Jungle Survival Journal — Day 0: Flying to Georgetown

Whoohoo! I’m on the way to the airport, excited and with a little trepidation – yes, I’m really doing this! I get to JFK before 7am…and, even though I’m here in plenty of time, I’m almost the last person in a long snaking check-in line.

Everybody has at least two bulging suitcases. Check-in is painfully slow and seems very disorganized.

Looks like a lot of Guyanese are going back home for vacation, bringing stuff home. In line with me are a bunch of women traveling with several children each.

Some get sent back by the check-in agents to repack their suitcases to make sure neither is overweight.

They line the children up and each gets items to hold: the stuffed animal for the toddler, the older one gets the family size pack of diapers, the other kids some other unidentified big package, and they reorganize and repack right there in the corner of the check-in hall.

Man, am I glad I only have a carry-on! The check-in agent looks at me like I have two heads when I tell her I only have carry-on luggage.


Fasten your seat belts (and keep them fastened!)

The plane is an old Brazilian plane (clue: the Portuguese warnings on the tray tables) and looks like it was decommissioned in the 1970s. It has the tiny boxy fold out TVs in the ceiling of the aisle. Going to the Islands, Maaaaan!

The atmosphere on board is relaxed and party-ish. Except, there’s no food. And only one drink service on the 6-hour flight (full disclosure, I fell asleep at some point and may have missed the second beverage service, but usually I wake up for stuff like that).

Landing in Paradise?

We land at Cheddi International. In my pre-trip plans, I figured, on my return trip, where I arrive back to Georgetown in the afternoon and have a flight out that same night, I would go to the airport early, have dinner there, maybe do a little duty-free shopping and then fly out. Yeah, well, that gets revised immediately as I see the airport.

I am told later that the airport was built on a British airfield from the 1940s. Looks like the tower building is definitely historical. Supposedly the airport is under construction due to expansion – the taxi driver tells me later that they really need a bigger airport because they have so many flights now. In my mind, I’m thinking JFK, with 150 flights an hour taking off and landing, so I ask him how many flights they have.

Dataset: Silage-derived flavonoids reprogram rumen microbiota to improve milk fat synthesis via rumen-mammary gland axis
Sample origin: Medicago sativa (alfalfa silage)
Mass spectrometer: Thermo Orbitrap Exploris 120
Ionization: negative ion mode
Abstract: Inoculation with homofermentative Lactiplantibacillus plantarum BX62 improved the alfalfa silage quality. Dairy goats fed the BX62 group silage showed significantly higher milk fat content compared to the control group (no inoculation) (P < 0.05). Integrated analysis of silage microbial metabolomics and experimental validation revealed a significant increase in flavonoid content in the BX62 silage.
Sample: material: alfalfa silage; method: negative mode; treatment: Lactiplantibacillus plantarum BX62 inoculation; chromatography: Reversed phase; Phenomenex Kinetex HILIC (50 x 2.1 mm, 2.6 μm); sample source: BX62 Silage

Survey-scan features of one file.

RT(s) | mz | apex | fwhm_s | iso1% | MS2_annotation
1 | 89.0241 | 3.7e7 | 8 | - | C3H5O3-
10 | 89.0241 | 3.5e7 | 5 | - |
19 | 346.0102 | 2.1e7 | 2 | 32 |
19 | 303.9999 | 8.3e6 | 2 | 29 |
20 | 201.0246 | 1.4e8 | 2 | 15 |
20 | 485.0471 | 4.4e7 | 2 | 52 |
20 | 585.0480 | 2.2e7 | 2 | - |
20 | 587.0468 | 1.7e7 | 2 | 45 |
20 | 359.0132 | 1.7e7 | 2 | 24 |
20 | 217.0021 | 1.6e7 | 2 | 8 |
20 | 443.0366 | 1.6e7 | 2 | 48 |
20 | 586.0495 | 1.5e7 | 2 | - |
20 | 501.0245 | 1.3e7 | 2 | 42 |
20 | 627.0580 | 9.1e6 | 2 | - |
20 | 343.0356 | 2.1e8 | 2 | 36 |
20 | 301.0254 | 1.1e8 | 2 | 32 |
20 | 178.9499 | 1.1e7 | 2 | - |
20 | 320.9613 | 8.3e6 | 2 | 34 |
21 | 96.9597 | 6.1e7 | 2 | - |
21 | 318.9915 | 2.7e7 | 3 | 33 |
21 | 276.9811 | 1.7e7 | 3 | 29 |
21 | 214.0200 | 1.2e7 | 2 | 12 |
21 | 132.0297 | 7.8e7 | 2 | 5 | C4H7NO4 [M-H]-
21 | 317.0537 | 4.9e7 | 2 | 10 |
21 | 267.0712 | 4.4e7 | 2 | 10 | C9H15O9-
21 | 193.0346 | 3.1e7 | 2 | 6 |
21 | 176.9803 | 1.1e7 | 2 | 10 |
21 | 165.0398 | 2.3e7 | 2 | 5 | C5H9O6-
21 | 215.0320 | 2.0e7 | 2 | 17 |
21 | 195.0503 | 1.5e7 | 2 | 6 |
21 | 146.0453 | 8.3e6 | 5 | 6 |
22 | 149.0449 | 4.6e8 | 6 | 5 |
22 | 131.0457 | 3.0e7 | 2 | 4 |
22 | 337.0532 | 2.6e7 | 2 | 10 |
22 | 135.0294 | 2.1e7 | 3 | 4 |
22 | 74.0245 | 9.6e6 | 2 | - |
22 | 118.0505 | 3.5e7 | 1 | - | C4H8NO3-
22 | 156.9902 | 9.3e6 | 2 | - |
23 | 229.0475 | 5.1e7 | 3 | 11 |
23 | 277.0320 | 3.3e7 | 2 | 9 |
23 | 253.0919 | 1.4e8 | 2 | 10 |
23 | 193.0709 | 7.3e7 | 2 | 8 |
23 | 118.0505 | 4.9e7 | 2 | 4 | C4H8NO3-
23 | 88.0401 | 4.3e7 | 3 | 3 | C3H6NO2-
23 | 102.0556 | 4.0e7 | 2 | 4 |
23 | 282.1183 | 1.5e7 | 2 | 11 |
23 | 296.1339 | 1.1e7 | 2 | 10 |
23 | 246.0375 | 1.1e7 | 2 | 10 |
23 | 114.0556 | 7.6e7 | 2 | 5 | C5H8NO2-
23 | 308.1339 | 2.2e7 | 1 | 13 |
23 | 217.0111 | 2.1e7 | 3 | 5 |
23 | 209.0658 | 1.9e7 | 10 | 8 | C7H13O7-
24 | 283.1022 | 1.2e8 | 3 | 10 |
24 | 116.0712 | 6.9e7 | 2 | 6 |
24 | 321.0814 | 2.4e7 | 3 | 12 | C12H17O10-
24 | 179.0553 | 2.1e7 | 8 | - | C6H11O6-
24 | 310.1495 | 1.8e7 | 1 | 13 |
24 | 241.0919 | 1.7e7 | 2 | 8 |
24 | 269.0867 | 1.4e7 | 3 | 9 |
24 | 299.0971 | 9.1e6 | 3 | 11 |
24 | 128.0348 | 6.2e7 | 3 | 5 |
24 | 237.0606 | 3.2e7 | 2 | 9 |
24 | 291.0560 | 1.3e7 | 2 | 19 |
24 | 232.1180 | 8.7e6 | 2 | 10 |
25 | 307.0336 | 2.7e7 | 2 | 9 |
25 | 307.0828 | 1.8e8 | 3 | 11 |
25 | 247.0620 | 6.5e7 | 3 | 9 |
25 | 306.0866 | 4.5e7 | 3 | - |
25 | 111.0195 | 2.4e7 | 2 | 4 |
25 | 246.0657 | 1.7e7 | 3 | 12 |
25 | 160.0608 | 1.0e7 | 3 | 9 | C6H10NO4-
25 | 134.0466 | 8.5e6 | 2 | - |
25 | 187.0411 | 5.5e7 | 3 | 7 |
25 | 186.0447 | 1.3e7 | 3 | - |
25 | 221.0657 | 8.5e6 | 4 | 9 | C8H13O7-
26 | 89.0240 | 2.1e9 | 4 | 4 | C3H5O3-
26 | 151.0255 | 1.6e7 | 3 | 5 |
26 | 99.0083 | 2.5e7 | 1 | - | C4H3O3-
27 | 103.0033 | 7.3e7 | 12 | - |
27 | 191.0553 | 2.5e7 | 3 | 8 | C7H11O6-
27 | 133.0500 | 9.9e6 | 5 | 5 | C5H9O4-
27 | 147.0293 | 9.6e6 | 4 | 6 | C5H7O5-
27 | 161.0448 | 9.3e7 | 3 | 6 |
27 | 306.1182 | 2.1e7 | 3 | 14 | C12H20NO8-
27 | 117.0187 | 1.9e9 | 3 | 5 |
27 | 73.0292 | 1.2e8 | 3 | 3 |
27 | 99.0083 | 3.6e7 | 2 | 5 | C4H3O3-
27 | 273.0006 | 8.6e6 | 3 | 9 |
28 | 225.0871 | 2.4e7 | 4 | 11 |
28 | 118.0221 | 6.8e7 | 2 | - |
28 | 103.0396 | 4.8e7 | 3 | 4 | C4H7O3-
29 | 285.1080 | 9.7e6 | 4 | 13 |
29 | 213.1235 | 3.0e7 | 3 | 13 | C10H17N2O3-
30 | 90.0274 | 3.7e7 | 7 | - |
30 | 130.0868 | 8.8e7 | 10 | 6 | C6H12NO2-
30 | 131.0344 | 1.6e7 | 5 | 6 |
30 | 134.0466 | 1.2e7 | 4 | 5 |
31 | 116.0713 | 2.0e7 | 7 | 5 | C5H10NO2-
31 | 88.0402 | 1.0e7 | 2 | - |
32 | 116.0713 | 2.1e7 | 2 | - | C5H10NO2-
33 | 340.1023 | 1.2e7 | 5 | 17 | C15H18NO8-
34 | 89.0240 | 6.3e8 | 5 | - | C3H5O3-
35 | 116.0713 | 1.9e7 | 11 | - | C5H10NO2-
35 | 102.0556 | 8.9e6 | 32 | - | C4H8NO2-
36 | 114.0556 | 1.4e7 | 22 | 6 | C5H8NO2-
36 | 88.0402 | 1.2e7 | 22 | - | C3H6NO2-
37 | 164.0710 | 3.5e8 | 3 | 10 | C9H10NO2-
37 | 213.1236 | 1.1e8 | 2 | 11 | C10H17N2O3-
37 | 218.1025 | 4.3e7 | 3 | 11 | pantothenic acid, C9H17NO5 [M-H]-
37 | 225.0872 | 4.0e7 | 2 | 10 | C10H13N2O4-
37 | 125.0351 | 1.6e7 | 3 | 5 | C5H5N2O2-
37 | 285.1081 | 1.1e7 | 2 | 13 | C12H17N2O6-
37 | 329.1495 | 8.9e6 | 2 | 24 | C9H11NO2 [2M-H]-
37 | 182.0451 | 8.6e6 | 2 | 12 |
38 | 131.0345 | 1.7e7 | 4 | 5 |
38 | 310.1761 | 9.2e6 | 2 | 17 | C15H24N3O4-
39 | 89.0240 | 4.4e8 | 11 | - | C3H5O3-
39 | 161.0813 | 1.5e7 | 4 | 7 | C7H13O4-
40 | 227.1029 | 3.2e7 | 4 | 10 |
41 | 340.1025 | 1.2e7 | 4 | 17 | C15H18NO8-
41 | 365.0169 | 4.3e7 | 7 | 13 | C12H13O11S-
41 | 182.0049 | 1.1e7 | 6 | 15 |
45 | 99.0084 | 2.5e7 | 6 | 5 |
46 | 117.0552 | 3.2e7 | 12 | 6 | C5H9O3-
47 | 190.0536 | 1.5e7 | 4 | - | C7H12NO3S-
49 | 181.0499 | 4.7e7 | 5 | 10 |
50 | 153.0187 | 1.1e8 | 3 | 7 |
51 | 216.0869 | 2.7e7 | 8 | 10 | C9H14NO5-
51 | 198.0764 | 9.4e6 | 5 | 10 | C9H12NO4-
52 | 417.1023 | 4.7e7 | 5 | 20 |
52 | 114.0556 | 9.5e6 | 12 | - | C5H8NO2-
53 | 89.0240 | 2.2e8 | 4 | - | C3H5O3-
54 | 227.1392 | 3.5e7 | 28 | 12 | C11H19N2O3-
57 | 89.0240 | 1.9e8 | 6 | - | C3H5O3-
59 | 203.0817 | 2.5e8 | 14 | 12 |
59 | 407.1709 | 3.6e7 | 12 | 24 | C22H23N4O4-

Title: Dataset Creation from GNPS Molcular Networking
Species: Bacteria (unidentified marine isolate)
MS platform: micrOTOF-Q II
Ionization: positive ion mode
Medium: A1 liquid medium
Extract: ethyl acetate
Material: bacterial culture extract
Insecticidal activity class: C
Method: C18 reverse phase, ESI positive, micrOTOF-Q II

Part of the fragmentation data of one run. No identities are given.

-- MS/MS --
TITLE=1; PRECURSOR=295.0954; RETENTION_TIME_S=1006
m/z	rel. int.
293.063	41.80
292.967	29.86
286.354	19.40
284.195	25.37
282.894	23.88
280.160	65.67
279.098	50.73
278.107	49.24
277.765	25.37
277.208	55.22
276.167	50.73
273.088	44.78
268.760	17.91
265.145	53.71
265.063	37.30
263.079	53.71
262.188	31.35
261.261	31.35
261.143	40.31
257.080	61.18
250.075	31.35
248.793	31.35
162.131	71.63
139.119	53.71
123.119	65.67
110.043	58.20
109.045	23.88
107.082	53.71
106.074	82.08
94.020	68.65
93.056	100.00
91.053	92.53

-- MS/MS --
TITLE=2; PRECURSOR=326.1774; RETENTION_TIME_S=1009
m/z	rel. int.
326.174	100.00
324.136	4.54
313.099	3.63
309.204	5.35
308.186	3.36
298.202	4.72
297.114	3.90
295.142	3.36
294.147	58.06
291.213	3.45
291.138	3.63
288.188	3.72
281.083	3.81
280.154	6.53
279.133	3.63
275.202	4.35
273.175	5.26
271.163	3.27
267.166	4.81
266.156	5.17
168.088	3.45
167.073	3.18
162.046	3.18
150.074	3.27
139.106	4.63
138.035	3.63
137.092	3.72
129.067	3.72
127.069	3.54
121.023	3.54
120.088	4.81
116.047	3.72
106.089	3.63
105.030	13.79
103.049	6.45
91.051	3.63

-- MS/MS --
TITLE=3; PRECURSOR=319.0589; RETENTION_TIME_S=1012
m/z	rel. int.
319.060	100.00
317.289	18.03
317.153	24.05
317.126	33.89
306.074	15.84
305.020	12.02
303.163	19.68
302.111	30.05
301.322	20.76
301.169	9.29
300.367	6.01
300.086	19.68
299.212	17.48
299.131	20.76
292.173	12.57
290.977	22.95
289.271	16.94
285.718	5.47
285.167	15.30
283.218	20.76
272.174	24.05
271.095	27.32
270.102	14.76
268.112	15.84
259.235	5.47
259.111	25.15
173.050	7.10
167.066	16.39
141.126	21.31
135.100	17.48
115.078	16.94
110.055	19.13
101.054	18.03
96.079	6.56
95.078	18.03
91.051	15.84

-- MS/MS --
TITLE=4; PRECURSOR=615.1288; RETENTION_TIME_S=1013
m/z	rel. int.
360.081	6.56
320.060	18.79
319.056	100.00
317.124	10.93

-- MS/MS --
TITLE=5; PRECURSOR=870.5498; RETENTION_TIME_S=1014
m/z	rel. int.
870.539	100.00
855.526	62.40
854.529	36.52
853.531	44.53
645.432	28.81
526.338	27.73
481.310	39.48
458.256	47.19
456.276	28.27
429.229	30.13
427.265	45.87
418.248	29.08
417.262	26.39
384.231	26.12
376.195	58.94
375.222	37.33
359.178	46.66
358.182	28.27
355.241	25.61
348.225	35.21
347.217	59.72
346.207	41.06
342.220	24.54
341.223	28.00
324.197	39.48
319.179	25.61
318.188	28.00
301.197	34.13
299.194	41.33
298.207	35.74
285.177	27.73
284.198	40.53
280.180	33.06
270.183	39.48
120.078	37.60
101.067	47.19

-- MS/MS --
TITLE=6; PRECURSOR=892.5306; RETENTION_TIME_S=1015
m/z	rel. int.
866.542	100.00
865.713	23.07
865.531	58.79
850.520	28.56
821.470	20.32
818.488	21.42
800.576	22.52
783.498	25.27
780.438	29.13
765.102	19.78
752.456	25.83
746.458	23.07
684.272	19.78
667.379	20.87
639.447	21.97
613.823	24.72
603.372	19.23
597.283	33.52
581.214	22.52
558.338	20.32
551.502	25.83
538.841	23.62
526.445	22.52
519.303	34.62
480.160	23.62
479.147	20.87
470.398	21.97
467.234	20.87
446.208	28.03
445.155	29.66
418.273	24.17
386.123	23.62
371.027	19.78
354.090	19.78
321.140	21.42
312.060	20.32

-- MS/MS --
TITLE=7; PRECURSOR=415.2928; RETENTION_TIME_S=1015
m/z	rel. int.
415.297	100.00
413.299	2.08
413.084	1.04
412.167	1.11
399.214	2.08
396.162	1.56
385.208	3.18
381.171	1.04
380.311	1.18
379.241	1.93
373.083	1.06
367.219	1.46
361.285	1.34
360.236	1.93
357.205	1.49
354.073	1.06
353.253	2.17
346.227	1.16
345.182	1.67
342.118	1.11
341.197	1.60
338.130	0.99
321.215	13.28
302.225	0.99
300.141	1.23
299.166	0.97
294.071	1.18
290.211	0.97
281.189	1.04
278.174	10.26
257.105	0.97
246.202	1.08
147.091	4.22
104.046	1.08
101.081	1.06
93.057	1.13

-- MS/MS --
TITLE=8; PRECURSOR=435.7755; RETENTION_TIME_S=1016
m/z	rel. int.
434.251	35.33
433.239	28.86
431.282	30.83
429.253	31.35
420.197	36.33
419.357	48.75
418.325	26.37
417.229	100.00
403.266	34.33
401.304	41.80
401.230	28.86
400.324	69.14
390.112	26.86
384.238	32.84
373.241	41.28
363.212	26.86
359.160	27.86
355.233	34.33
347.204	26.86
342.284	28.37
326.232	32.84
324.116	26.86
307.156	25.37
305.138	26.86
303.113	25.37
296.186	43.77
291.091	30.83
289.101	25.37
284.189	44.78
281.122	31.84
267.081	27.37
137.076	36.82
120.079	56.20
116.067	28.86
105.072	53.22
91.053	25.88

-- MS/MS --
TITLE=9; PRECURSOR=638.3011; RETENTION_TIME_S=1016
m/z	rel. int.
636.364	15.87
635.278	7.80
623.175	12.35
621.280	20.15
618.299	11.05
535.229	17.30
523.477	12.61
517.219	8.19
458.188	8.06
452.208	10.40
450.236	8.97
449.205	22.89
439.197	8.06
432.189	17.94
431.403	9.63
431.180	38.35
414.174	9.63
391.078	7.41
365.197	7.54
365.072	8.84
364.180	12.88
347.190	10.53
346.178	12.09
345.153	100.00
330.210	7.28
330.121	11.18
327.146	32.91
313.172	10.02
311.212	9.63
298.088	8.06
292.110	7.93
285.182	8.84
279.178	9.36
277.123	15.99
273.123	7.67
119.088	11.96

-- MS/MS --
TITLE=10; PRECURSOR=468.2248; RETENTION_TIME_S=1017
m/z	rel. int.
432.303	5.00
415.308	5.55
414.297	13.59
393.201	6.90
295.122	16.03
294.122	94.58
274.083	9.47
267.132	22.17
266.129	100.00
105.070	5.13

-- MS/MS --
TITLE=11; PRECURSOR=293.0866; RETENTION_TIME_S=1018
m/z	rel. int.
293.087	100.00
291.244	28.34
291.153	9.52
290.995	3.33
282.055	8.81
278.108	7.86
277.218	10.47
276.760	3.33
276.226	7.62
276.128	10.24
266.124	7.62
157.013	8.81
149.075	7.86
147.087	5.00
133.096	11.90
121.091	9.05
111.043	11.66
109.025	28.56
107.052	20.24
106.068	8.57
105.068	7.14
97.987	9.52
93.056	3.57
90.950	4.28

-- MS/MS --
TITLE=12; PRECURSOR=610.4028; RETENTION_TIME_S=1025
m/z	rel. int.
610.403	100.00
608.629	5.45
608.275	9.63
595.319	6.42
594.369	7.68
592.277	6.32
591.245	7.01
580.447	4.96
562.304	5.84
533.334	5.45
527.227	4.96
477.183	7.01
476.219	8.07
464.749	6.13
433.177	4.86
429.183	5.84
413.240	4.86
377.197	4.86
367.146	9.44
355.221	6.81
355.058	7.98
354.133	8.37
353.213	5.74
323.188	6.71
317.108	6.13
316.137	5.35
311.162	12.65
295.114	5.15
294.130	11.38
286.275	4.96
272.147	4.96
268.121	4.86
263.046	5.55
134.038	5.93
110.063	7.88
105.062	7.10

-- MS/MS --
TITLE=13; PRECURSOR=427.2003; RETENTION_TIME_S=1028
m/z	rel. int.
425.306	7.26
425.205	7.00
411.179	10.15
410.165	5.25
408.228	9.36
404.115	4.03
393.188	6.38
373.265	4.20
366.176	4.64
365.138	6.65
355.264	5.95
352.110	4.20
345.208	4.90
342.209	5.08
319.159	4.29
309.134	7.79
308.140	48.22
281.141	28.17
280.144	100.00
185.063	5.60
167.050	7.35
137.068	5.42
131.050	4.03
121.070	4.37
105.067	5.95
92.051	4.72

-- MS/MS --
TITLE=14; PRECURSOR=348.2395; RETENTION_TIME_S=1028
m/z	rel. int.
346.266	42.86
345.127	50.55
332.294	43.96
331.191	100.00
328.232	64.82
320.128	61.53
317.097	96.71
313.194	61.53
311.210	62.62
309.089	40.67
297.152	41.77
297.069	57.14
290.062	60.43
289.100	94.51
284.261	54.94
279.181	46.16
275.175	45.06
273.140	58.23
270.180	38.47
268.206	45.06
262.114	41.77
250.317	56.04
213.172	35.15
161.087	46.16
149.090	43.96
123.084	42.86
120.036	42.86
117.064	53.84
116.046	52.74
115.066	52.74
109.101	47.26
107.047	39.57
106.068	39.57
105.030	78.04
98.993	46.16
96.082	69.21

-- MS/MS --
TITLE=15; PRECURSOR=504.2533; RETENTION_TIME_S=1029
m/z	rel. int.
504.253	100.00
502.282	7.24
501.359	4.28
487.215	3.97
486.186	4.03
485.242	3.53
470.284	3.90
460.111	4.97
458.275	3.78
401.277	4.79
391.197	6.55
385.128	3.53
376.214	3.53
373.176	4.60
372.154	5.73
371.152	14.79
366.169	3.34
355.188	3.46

“An hour?”

“No, six a day!”

Excuse me…

The temporary arrivals hall is about four times the size of an average US classroom, and has a variety of counters (VIP, crew, foreign nationals, residents, etc).

Turns out they all mean nothing. Wherever you line up, they wave you to the one long, center line. One line for wheelchair passengers, one line for everyone else.

After a while they start pulling out the families with small children and they get processed faster. It’s hot and I start sweating in my long sleeved safari shirt. We inch our way forward. I strike up conversations with the women around me. Some woman a few places down the line makes eye contact:

“Excuse me, are you a reporter?”

I’m surprised by the question, maybe a little flattered. “No, just a tourist. But I do like to take lots of pictures.”

“Well, I saw your camera, and the way you are dressed. You look like you’re going to the interior.”

“I am! Just not as a reporter. More of an observer.”

“Well, and to go on a jungle survival trip.” I tell the women that and they look at me like I’ve lost my mind.

Reminds me of the looks some of my colleagues gave me when I told them about my jungle trip: “You really WANT to do that?”


I get through customs with no problem; they just want to know if I’m bringing electronics (I tell them I have a camera). Then I get a cab to Georgetown.

I ask upfront what it’s going to cost. The guy tells me $30. Higher than what I heard, but whatever. I’m in no mood to haggle.

The Marriott is in a weird part of town: right next to a container port and industrial looking warehouses, and the Seawall (the beach, boardwalk, whatever that would be called somewhere else), but it’s really not developed, no beach to speak of, and, I was told, not safe.

There is a heavy duty fence between the pool of the Marriott and the beach, with security button and all. I’m prepared to go out and then walk around to the front entrance to come back in, when I notice the padlock and the thick chain wound around the gate. Nobody is getting in or out here!

Dinner is an uneventful buffet with local dishes (lots of sweet sauces on meat and fish). Room is nice, service international standard. One last day of luxury before the real trip starts tomorrow!


Click here to find the full list of posts: My Jungle Adventure